Earl Hines genius bands in the late '30s and early '40s, and insured himself a discography worth dropping on someone's head through his involvements with a Louis Armstrong big-band project in the same period. Ewing kept busy as the styles changed, demonstrating showmanship in the Lionel Hampton entourage and honing rhythm & blues chops in the late '40s as big-band jazz began getting nudged out of the picture by harder rhythms.
The trombonist gigged with Jay McShann, Cab Calloway, Cootie Williams, Earl Bostic, and many others. By the '50s, he had relocated to California, just in time to show up on many superior small label rhythm & blues sides. Not one to abandon jazz, Ewing was with Teddy Buckner in 1956, back withHorace Henderson in the early '60s, and matching licks with the great trumpeter Rex Stewart in a 1967 touring band. Long-range involvements with small combos began to take him back to the roots of his music, although he still got session musician calls of a more commercial nature. There was the previously mentioned Young Men of New Orleans, first formed in the late '60s, followed by Chris Kelly's Black & White New Orleans Jazz Band, a group that was organized in 1984 and was still working with Ewing in the lineup nearly two decades later. Kelly even uses the "Streamline" nickname in band publicity.
~ Eugene Chadbourne
John Ewing: 1917-2002



1906
Lilian Harvey
Lilian Harvey (19 January 1906 – 27 July 1968) British-born actress and singer, long-based in Germany, where she is best known for her role as Christel Weinzinger in Erik Charell's 1931 film Der Kongreß tanzt. 




1904
Leo Soileau, (cajun) violin/vocals
b. Ville Platte, LA, USA.
d. Aug 2, 1980 in Ville Platte, LA, USA. Biography
by Craig Harris

Leo Soileau was one of the dominant Cajun musicians of the 1930s and early '40s. His more than 100 recordings included such influential tunes as "Hackberry Hop," "La Gran Mamou," La Valse De Gueydan, and his greatest hit, "Jolie Blonde." Taught the fiddle by influential Cajun fiddlers Dennis McG, Soileau made his recording debut, in 1928, when he joined with accordionist Mayeus Lafleur to record the second Cajun record ever, "He Mon." Following Lafleur 's death, nine days later, he teamed with accordionist Moise Robin. He also recorded, in the late '20s, with the Soileau Couzens. Forming his own band, the Three Aces , with rhythm guitarists Floyd Shreve or Dewey Landry and bassist/drummer Tony Gonzalez in the early '30s, Soileau expanded the group into a quartet, the Four Aces, in 1934. They later became the Rhythm Boys.


The group drove to Chicago in 1941 to record the first of nearly 100 songs in the Windy City. Soileau remained active in the early '40s, recording with Leo Soileau's Rhythm Boys. Dropped by Decca when the label decided to stop recording Cajun musicians at the beginning of World War II, the group continued to perform at the Silver Star Club in Lake Charles for eight years. Shifting to the Showboat Club in Orange, TX, the band continued to play together for another two years. Although Soileau and the group appeared frequently on the radio, they never recorded again. In the late '40s, Soileau left music to work with his brothers in a general contracting firm in Ville Platte. He died in August 1980. 
Notable Events Occurring
On This Date Include:



1926.

At the opening of the new 1,200-seater $315,000 State Theatre, Eau Claire, Wisconsin, USA, theatre-goers are treated to two-hour show which includes Richard Bach's musical description of 'Movies' on the Wurlitzer organ, 'A Syncopated Menu' Jazz Revue by eighteen singers, dancers, and comedians, a performance of the State Concert Orchestra, and the highlight of the evening, a vaudeville act, 'Classified', starring Corinne Griffith.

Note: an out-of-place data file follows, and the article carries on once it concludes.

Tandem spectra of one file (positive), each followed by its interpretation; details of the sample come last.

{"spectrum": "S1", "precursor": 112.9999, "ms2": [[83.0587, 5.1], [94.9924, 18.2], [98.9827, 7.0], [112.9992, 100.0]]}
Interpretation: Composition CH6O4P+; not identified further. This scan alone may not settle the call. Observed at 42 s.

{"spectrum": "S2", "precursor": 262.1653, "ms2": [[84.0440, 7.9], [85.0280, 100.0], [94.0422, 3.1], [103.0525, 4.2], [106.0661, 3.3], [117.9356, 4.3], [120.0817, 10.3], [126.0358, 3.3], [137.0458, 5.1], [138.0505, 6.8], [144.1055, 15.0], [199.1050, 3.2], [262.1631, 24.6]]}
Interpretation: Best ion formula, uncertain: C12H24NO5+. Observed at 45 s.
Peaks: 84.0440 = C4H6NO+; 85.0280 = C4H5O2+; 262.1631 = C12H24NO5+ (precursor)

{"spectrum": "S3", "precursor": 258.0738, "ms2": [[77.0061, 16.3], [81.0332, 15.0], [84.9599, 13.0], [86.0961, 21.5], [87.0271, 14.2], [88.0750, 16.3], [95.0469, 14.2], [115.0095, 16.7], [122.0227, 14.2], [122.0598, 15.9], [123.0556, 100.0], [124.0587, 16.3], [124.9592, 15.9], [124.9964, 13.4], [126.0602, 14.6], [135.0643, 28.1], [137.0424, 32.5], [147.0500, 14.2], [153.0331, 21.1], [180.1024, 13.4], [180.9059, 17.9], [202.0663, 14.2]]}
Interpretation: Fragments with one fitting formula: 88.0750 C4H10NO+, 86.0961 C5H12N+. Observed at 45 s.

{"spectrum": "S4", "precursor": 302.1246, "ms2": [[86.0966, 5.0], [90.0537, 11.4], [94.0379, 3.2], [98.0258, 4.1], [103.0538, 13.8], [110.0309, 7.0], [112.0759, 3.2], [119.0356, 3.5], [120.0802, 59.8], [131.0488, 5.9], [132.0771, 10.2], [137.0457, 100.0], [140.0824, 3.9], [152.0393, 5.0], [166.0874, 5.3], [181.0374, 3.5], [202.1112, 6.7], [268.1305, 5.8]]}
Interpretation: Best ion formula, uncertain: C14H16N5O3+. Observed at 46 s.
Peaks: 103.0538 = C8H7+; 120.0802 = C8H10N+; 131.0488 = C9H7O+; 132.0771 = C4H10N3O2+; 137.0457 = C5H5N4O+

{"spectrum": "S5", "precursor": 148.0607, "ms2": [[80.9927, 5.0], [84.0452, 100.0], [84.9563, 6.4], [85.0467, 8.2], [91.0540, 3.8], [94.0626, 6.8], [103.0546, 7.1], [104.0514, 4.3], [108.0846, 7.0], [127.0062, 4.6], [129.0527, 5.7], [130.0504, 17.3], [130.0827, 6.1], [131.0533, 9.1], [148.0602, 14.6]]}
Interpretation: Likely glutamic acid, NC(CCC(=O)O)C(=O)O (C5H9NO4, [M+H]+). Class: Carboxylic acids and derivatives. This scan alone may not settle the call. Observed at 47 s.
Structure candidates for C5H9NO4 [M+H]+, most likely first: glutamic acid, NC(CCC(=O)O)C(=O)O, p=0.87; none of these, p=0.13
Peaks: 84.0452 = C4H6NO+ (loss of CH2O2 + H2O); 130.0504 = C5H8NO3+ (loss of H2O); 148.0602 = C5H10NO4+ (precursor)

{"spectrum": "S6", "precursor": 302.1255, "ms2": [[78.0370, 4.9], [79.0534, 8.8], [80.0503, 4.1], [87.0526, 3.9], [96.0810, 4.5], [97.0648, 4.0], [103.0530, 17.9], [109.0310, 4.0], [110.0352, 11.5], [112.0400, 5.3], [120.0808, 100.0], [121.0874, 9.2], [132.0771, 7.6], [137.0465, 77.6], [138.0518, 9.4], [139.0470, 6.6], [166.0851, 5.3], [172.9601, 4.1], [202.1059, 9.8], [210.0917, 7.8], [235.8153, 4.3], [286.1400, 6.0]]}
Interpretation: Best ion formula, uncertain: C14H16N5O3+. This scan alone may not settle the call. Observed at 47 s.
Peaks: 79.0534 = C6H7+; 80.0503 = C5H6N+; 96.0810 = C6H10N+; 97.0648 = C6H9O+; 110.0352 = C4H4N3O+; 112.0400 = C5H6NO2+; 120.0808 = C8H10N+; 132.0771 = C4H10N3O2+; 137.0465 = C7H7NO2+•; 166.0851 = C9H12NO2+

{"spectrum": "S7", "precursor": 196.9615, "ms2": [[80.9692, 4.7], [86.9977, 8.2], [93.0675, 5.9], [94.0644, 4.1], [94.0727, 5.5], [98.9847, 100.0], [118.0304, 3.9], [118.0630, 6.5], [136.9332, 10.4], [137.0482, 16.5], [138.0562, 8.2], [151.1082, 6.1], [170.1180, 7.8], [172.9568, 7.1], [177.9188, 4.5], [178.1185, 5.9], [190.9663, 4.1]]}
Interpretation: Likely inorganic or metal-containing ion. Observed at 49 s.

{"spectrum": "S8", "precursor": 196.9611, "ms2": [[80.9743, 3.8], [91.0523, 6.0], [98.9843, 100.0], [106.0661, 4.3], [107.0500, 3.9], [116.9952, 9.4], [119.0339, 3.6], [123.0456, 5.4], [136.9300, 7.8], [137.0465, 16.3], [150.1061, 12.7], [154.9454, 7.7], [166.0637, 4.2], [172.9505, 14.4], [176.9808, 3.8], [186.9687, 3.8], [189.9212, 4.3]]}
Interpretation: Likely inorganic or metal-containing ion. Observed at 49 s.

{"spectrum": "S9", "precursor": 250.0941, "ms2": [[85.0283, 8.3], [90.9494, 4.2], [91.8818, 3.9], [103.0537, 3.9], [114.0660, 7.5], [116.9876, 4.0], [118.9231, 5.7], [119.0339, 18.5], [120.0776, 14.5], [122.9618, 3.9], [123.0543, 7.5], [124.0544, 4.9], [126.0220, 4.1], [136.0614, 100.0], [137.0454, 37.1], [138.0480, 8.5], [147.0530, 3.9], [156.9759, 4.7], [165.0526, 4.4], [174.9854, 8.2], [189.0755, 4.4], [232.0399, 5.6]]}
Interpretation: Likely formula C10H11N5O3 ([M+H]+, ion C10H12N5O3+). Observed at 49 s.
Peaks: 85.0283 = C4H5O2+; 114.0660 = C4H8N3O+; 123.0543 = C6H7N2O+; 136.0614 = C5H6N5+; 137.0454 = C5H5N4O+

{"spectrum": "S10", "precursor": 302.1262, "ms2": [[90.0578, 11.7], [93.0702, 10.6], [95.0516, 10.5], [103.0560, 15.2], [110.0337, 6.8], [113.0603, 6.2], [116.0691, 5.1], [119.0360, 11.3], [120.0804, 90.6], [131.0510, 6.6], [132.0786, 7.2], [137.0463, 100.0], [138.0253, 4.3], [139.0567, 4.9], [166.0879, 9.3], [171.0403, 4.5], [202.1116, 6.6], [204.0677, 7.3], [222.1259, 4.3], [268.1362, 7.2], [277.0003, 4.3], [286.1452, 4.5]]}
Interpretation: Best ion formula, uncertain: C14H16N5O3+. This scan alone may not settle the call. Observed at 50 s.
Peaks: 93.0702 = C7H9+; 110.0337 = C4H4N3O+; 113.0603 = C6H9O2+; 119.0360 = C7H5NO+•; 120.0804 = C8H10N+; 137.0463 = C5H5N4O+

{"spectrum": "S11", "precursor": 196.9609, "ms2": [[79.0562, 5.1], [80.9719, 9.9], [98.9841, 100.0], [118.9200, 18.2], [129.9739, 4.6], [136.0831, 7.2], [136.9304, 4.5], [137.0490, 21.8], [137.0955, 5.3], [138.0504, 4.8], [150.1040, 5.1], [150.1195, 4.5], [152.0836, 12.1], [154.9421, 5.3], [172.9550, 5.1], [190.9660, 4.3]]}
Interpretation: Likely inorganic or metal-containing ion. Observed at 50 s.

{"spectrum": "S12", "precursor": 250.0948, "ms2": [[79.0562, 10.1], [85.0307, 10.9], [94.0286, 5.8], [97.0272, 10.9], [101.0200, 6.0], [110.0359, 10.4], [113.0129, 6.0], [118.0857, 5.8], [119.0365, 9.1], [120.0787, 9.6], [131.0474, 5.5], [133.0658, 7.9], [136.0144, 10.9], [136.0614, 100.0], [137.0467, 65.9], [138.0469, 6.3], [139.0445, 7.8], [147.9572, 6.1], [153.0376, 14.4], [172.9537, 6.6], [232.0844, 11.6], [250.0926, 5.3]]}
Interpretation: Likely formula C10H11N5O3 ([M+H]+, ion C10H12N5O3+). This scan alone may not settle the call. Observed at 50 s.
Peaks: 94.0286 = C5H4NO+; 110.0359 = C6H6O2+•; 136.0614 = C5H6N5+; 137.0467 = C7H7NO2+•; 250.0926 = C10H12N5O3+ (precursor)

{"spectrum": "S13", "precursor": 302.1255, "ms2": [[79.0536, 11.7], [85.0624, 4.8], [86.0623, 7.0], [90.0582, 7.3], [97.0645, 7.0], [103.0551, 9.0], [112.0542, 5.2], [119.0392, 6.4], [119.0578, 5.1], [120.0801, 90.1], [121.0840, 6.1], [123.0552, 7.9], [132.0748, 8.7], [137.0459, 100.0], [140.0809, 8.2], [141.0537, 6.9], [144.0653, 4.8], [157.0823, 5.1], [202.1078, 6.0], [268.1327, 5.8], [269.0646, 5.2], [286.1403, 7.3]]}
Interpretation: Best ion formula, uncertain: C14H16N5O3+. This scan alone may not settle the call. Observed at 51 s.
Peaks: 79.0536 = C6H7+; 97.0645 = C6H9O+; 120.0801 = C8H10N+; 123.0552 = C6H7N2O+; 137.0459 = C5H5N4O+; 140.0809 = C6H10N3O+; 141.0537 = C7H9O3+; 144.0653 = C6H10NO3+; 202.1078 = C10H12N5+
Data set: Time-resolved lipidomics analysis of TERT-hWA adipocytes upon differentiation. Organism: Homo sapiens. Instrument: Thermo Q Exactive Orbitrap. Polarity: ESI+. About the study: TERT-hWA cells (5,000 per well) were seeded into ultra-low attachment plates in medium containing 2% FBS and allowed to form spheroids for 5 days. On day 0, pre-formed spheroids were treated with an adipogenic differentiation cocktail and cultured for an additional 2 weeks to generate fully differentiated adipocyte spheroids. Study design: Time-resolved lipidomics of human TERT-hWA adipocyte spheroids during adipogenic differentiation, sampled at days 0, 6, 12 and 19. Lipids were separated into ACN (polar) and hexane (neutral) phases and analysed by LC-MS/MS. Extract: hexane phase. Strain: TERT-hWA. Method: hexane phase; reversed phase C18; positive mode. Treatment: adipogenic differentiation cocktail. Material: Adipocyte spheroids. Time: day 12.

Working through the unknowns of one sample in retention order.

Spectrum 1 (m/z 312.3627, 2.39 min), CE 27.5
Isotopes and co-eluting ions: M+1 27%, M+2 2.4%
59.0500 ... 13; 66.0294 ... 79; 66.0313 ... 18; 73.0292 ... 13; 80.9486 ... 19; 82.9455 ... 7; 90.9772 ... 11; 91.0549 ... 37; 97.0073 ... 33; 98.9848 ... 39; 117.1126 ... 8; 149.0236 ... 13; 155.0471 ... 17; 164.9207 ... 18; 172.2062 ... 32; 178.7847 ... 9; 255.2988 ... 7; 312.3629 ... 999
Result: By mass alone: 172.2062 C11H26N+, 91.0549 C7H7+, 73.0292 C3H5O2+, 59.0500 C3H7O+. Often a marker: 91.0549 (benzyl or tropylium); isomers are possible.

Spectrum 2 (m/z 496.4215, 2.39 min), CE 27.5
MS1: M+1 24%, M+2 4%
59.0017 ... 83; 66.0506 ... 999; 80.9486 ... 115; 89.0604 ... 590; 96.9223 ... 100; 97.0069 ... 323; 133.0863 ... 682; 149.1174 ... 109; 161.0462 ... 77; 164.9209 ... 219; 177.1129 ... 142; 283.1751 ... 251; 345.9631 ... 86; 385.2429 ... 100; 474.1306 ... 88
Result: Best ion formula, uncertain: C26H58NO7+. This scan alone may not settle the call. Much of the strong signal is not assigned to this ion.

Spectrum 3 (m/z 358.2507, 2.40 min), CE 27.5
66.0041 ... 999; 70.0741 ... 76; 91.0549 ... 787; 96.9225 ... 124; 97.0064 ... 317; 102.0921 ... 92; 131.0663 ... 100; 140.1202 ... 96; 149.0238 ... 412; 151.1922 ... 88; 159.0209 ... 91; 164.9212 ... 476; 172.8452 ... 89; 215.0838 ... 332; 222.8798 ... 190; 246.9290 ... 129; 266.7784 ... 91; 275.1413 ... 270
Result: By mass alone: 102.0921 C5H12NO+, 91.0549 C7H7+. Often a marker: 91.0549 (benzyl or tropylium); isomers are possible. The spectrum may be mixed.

1940.
The Hoagy Carmichael composition I Get Along Without You Very Well, is introduced on US radio by Dick Powell. The song’s lyric is based on a poem written many years earlier by Jane Brown-Thompson of Philadelphia and published in Life magazine.

Sheet Music, Lewis F. Muir
1950.
Lewis F. Muir, piano/songwriter
died in New York, NY, USA.

1960.
Ralph Peer, arranger/producer (for RCA/Peer Music)
died in Los Angeles (Hollywood), CA, USA.
Age: 67
Ralph Peer


1966.
Charlie Stripling
C&W Vocals/Fiddle/Guitar died. 
Age: 69 
Member: the "Stripling Brothers", -Charles Nevins Stripling (b. August 8, 1896, Pickens County, Alabama, USA) and his brother Ira Lee Stripling (Vocals, Guitar, Fiddle, b. June 5, 1898, Pickens County, Alabama, USA, d. March 11, 1967).



1969.
Alcide "Slow Drag" Pavageau
died in New Orleans, LA, USA.
Songs Recorded/Released
On This Date Include:




1924



Josie Miles

1925



Hitch's Happy Harmonists


1926



Lonnie Johnson - Lonesome Jail Blues, (Lonnie Johnson)



Ray Miller's Orchestra - I Never Knew How Wonderful You Were


Charles Pierce and his Orchestra - Bull Frog Blues, (Charles Pierce)



The California Ramblers I Love The College Girl, (matrix 143317-2)



1928



Frankie Trumbauer and his Orchestra
  • High Up On A Hilltop - Vocal refrain by Charles Gaylord- (Abel Baer / Richard Whiting / Jimmy Campbell)


1929



Emmett Miller accompanied by his Georgia Crackers - You're The Cream In My Coffee (from the Musical "Hold Everything") (Buddy De Sylva / Lew Brown / Ray Henderson)



Charlie Kunz and his Chez Henri Club Band

1936


Paul Whiteman's Orchestra (On the Air) - Announcer's Blues



1939



Fats Waller And His Rhythm - Hold Tight



Tommy Dorsey And His Orchestra



LYRICS:


Lonesome Jail Blues
~Lonnie Johnson
 


The jailhouse, is a lonesome place.
The jailhouse, is a lonesome place.
When the jailer, slams the door in your face.

It will be a great day when, someone will come and take my place.
It'll be a great day when, somebody comes to take my place.
Because I'm tired of, the door slammin' in my face.

I wake up every morning, with the risin' sun.
I wake up every morning, with the risin' sun.
Wondering if some no good man, has led my baby wrong.

The jailhouse, is a killin' place.
The jailhouse, is a lonesome place.
The only thing that worries me, I'll be cryin', keep slammin' this door in my face.


TubaGirlFin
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~confetta

Special Thanks To:
The Red Hot Jazz Archives,
The Big Band Database, Scott Yanow, 

and all those who have provided content,
images and sound files for this site.